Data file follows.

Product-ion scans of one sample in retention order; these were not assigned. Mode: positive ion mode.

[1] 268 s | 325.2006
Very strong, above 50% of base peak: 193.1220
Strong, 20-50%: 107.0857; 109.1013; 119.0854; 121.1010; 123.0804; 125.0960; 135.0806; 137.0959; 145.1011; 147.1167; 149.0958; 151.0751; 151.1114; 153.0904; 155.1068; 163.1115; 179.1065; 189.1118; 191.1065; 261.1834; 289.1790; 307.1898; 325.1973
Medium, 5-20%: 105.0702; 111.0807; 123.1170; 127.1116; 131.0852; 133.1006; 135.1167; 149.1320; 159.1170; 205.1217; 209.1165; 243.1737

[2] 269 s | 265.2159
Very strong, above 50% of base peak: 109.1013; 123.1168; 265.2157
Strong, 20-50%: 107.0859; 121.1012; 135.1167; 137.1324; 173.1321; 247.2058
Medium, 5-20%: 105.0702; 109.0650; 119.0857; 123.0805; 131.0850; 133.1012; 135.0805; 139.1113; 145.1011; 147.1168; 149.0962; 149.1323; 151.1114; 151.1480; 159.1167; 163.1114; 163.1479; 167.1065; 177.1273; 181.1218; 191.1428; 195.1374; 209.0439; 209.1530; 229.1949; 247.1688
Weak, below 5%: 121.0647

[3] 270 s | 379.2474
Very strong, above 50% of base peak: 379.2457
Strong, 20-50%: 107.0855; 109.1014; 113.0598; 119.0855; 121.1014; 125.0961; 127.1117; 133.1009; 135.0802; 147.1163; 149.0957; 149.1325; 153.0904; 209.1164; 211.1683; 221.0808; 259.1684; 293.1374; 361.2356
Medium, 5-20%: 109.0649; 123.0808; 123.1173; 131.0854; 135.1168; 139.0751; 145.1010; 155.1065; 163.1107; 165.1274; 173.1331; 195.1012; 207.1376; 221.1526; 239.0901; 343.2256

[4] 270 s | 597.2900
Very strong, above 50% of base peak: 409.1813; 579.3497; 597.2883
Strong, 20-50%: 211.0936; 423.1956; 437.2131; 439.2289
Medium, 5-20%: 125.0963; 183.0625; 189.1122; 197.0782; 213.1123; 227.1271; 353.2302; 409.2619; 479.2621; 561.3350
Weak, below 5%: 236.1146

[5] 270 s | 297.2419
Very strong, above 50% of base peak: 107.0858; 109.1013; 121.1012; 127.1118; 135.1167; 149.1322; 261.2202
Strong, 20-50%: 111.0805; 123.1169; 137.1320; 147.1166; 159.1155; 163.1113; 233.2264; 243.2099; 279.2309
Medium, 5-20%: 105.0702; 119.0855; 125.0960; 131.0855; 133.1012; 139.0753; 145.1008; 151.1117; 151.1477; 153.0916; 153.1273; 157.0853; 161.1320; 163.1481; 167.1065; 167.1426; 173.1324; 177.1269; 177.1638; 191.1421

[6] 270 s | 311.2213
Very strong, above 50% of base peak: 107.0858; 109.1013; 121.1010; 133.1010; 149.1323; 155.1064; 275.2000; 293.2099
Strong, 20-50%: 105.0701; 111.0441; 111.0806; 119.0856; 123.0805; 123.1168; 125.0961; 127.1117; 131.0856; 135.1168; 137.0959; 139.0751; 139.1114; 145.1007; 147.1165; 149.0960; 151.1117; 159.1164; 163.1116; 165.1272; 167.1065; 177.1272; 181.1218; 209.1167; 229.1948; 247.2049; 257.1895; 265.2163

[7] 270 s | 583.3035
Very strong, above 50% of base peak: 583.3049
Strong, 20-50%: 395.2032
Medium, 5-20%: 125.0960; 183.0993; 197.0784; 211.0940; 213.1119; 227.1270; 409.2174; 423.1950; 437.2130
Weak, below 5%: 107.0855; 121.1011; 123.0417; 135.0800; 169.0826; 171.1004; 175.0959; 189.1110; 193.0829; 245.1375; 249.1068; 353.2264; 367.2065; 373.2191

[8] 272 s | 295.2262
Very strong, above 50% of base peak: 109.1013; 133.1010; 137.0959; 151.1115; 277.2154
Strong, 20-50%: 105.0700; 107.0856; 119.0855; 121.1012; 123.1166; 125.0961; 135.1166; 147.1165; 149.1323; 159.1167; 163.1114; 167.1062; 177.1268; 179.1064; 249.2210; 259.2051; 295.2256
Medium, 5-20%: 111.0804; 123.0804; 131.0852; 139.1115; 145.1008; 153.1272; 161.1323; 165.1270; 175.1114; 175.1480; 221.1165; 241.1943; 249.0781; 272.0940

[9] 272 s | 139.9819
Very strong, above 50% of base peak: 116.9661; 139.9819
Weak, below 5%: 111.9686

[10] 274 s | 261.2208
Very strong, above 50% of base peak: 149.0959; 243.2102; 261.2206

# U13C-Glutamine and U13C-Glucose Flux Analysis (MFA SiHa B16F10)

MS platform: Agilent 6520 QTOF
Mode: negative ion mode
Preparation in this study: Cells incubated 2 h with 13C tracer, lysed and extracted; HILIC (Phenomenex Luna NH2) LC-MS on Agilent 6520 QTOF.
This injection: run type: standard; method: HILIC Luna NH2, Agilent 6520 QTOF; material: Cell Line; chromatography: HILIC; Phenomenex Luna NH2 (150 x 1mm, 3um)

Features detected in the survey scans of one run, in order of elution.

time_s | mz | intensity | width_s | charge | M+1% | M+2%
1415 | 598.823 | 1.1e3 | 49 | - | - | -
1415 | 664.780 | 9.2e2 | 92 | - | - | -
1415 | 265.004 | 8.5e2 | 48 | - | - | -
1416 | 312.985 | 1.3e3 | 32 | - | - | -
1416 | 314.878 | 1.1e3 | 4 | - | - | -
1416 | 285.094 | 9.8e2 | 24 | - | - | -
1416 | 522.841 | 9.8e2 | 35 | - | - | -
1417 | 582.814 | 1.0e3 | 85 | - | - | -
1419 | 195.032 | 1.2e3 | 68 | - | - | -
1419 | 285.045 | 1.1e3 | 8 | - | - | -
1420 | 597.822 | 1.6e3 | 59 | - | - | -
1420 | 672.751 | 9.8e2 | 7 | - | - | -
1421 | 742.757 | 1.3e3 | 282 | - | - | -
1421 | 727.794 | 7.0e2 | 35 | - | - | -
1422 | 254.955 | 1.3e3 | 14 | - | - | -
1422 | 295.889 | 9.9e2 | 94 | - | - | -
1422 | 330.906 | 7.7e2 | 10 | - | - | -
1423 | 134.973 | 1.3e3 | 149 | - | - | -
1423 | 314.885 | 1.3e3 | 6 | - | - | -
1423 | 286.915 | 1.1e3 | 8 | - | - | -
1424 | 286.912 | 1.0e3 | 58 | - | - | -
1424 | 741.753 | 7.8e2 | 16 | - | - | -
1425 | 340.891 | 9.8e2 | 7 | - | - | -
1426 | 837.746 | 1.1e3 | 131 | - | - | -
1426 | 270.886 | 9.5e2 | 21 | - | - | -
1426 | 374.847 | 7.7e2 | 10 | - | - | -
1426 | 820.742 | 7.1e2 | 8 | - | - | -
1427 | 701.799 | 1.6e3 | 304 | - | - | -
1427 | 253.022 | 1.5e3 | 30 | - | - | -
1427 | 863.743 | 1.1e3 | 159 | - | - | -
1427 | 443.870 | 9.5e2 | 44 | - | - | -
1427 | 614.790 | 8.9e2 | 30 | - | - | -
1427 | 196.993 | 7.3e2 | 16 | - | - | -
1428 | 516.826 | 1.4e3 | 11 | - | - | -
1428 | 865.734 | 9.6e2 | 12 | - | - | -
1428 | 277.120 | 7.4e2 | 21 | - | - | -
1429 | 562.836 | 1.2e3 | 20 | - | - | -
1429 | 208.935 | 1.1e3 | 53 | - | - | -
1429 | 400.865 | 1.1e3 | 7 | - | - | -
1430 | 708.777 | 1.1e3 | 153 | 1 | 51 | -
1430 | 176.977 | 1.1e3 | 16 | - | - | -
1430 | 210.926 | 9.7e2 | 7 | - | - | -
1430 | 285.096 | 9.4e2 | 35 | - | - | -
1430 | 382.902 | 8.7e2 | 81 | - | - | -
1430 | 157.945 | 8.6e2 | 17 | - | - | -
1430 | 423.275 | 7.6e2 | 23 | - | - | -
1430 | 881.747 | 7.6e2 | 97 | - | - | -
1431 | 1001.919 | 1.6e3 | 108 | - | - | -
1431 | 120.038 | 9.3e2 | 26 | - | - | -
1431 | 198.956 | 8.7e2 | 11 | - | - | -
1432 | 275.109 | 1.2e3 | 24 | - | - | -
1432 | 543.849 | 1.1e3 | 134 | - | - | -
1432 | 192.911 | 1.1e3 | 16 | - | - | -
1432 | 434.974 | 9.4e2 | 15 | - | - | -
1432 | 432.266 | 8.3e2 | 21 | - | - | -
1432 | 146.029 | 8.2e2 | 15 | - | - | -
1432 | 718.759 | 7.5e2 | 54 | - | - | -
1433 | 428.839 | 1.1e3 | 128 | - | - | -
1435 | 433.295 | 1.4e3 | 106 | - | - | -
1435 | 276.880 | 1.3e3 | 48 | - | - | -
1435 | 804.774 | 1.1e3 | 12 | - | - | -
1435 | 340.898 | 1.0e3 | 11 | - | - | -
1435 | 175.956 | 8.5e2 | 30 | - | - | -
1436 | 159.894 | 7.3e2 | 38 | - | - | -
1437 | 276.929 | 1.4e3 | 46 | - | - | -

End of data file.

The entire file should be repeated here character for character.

Product-ion scans of one sample in retention order; these were not assigned. Mode: positive ion mode.

[1] 268 s | 325.2006
Very strong, above 50% of base peak: 193.1220
Strong, 20-50%: 107.0857; 109.1013; 119.0854; 121.1010; 123.0804; 125.0960; 135.0806; 137.0959; 145.1011; 147.1167; 149.0958; 151.0751; 151.1114; 153.0904; 155.1068; 163.1115; 179.1065; 189.1118; 191.1065; 261.1834; 289.1790; 307.1898; 325.1973
Medium, 5-20%: 105.0702; 111.0807; 123.1170; 127.1116; 131.0852; 133.1006; 135.1167; 149.1320; 159.1170; 205.1217; 209.1165; 243.1737

[2] 269 s | 265.2159
Very strong, above 50% of base peak: 109.1013; 123.1168; 265.2157
Strong, 20-50%: 107.0859; 121.1012; 135.1167; 137.1324; 173.1321; 247.2058
Medium, 5-20%: 105.0702; 109.0650; 119.0857; 123.0805; 131.0850; 133.1012; 135.0805; 139.1113; 145.1011; 147.1168; 149.0962; 149.1323; 151.1114; 151.1480; 159.1167; 163.1114; 163.1479; 167.1065; 177.1273; 181.1218; 191.1428; 195.1374; 209.0439; 209.1530; 229.1949; 247.1688
Weak, below 5%: 121.0647

[3] 270 s | 379.2474
Very strong, above 50% of base peak: 379.2457
Strong, 20-50%: 107.0855; 109.1014; 113.0598; 119.0855; 121.1014; 125.0961; 127.1117; 133.1009; 135.0802; 147.1163; 149.0957; 149.1325; 153.0904; 209.1164; 211.1683; 221.0808; 259.1684; 293.1374; 361.2356
Medium, 5-20%: 109.0649; 123.0808; 123.1173; 131.0854; 135.1168; 139.0751; 145.1010; 155.1065; 163.1107; 165.1274; 173.1331; 195.1012; 207.1376; 221.1526; 239.0901; 343.2256

[4] 270 s | 597.2900
Very strong, above 50% of base peak: 409.1813; 579.3497; 597.2883
Strong, 20-50%: 211.0936; 423.1956; 437.2131; 439.2289
Medium, 5-20%: 125.0963; 183.0625; 189.1122; 197.0782; 213.1123; 227.1271; 353.2302; 409.2619; 479.2621; 561.3350
Weak, below 5%: 236.1146

[5] 270 s | 297.2419
Very strong, above 50% of base peak: 107.0858; 109.1013; 121.1012; 127.1118; 135.1167; 149.1322; 261.2202
Strong, 20-50%: 111.0805; 123.1169; 137.1320; 147.1166; 159.1155; 163.1113; 233.2264; 243.2099; 279.2309
Medium, 5-20%: 105.0702; 119.0855; 125.0960; 131.0855; 133.1012; 139.0753; 145.1008; 151.1117; 151.1477; 153.0916; 153.1273; 157.0853; 161.1320; 163.1481; 167.1065; 167.1426; 173.1324; 177.1269; 177.1638; 191.1421

[6] 270 s | 311.2213
Very strong, above 50% of base peak: 107.0858; 109.1013; 121.1010; 133.1010; 149.1323; 155.1064; 275.2000; 293.2099
Strong, 20-50%: 105.0701; 111.0441; 111.0806; 119.0856; 123.0805; 123.1168; 125.0961; 127.1117; 131.0856; 135.1168; 137.0959; 139.0751; 139.1114; 145.1007; 147.1165; 149.0960; 151.1117; 159.1164; 163.1116; 165.1272; 167.1065; 177.1272; 181.1218; 209.1167; 229.1948; 247.2049; 257.1895; 265.2163

[7] 270 s | 583.3035
Very strong, above 50% of base peak: 583.3049
Strong, 20-50%: 395.2032
Medium, 5-20%: 125.0960; 183.0993; 197.0784; 211.0940; 213.1119; 227.1270; 409.2174; 423.1950; 437.2130
Weak, below 5%: 107.0855; 121.1011; 123.0417; 135.0800; 169.0826; 171.1004; 175.0959; 189.1110; 193.0829; 245.1375; 249.1068; 353.2264; 367.2065; 373.2191

[8] 272 s | 295.2262
Very strong, above 50% of base peak: 109.1013; 133.1010; 137.0959; 151.1115; 277.2154
Strong, 20-50%: 105.0700; 107.0856; 119.0855; 121.1012; 123.1166; 125.0961; 135.1166; 147.1165; 149.1323; 159.1167; 163.1114; 167.1062; 177.1268; 179.1064; 249.2210; 259.2051; 295.2256
Medium, 5-20%: 111.0804; 123.0804; 131.0852; 139.1115; 145.1008; 153.1272; 161.1323; 165.1270; 175.1114; 175.1480; 221.1165; 241.1943; 249.0781; 272.0940

[9] 272 s | 139.9819
Very strong, above 50% of base peak: 116.9661; 139.9819
Weak, below 5%: 111.9686

[10] 274 s | 261.2208
Very strong, above 50% of base peak: 149.0959; 243.2102; 261.2206

# U13C-Glutamine and U13C-Glucose Flux Analysis (MFA SiHa B16F10)

MS platform: Agilent 6520 QTOF
Mode: negative ion mode
Preparation in this study: Cells incubated 2 h with 13C tracer, lysed and extracted; HILIC (Phenomenex Luna NH2) LC-MS on Agilent 6520 QTOF.
This injection: run type: standard; method: HILIC Luna NH2, Agilent 6520 QTOF; material: Cell Line; chromatography: HILIC; Phenomenex Luna NH2 (150 x 1mm, 3um)

Features detected in the survey scans of one run, in order of elution.

time_s | mz | intensity | width_s | charge | M+1% | M+2%
1415 | 598.823 | 1.1e3 | 49 | - | - | -
1415 | 664.780 | 9.2e2 | 92 | - | - | -
1415 | 265.004 | 8.5e2 | 48 | - | - | -
1416 | 312.985 | 1.3e3 | 32 | - | - | -
1416 | 314.878 | 1.1e3 | 4 | - | - | -
1416 | 285.094 | 9.8e2 | 24 | - | - | -
1416 | 522.841 | 9.8e2 | 35 | - | - | -
1417 | 582.814 | 1.0e3 | 85 | - | - | -
1419 | 195.032 | 1.2e3 | 68 | - | - | -
1419 | 285.045 | 1.1e3 | 8 | - | - | -
1420 | 597.822 | 1.6e3 | 59 | - | - | -
1420 | 672.751 | 9.8e2 | 7 | - | - | -
1421 | 742.757 | 1.3e3 | 282 | - | - | -
1421 | 727.794 | 7.0e2 | 35 | - | - | -
1422 | 254.955 | 1.3e3 | 14 | - | - | -
1422 | 295.889 | 9.9e2 | 94 | - | - | -
1422 | 330.906 | 7.7e2 | 10 | - | - | -
1423 | 134.973 | 1.3e3 | 149 | - | - | -
1423 | 314.885 | 1.3e3 | 6 | - | - | -
1423 | 286.915 | 1.1e3 | 8 | - | - | -
1424 | 286.912 | 1.0e3 | 58 | - | - | -
1424 | 741.753 | 7.8e2 | 16 | - | - | -
1425 | 340.891 | 9.8e2 | 7 | - | - | -
1426 | 837.746 | 1.1e3 | 131 | - | - | -
1426 | 270.886 | 9.5e2 | 21 | - | - | -
1426 | 374.847 | 7.7e2 | 10 | - | - | -
1426 | 820.742 | 7.1e2 | 8 | - | - | -
1427 | 701.799 | 1.6e3 | 304 | - | - | -
1427 | 253.022 | 1.5e3 | 30 | - | - | -
1427 | 863.743 | 1.1e3 | 159 | - | - | -
1427 | 443.870 | 9.5e2 | 44 | - | - | -
1427 | 614.790 | 8.9e2 | 30 | - | - | -
1427 | 196.993 | 7.3e2 | 16 | - | - | -
1428 | 516.826 | 1.4e3 | 11 | - | - | -
1428 | 865.734 | 9.6e2 | 12 | - | - | -
1428 | 277.120 | 7.4e2 | 21 | - | - | -
1429 | 562.836 | 1.2e3 | 20 | - | - | -
1429 | 208.935 | 1.1e3 | 53 | - | - | -
1429 | 400.865 | 1.1e3 | 7 | - | - | -
1430 | 708.777 | 1.1e3 | 153 | 1 | 51 | -
1430 | 176.977 | 1.1e3 | 16 | - | - | -
1430 | 210.926 | 9.7e2 | 7 | - | - | -
1430 | 285.096 | 9.4e2 | 35 | - | - | -
1430 | 382.902 | 8.7e2 | 81 | - | - | -
1430 | 157.945 | 8.6e2 | 17 | - | - | -
1430 | 423.275 | 7.6e2 | 23 | - | - | -
1430 | 881.747 | 7.6e2 | 97 | - | - | -
1431 | 1001.919 | 1.6e3 | 108 | - | - | -
1431 | 120.038 | 9.3e2 | 26 | - | - | -
1431 | 198.956 | 8.7e2 | 11 | - | - | -
1432 | 275.109 | 1.2e3 | 24 | - | - | -
1432 | 543.849 | 1.1e3 | 134 | - | - | -
1432 | 192.911 | 1.1e3 | 16 | - | - | -
1432 | 434.974 | 9.4e2 | 15 | - | - | -
1432 | 432.266 | 8.3e2 | 21 | - | - | -
1432 | 146.029 | 8.2e2 | 15 | - | - | -
1432 | 718.759 | 7.5e2 | 54 | - | - | -
1433 | 428.839 | 1.1e3 | 128 | - | - | -
1435 | 433.295 | 1.4e3 | 106 | - | - | -
1435 | 276.880 | 1.3e3 | 48 | - | - | -
1435 | 804.774 | 1.1e3 | 12 | - | - | -
1435 | 340.898 | 1.0e3 | 11 | - | - | -
1435 | 175.956 | 8.5e2 | 30 | - | - | -
1436 | 159.894 | 7.3e2 | 38 | - | - | -
1437 | 276.929 | 1.4e3 | 46 | - | - | -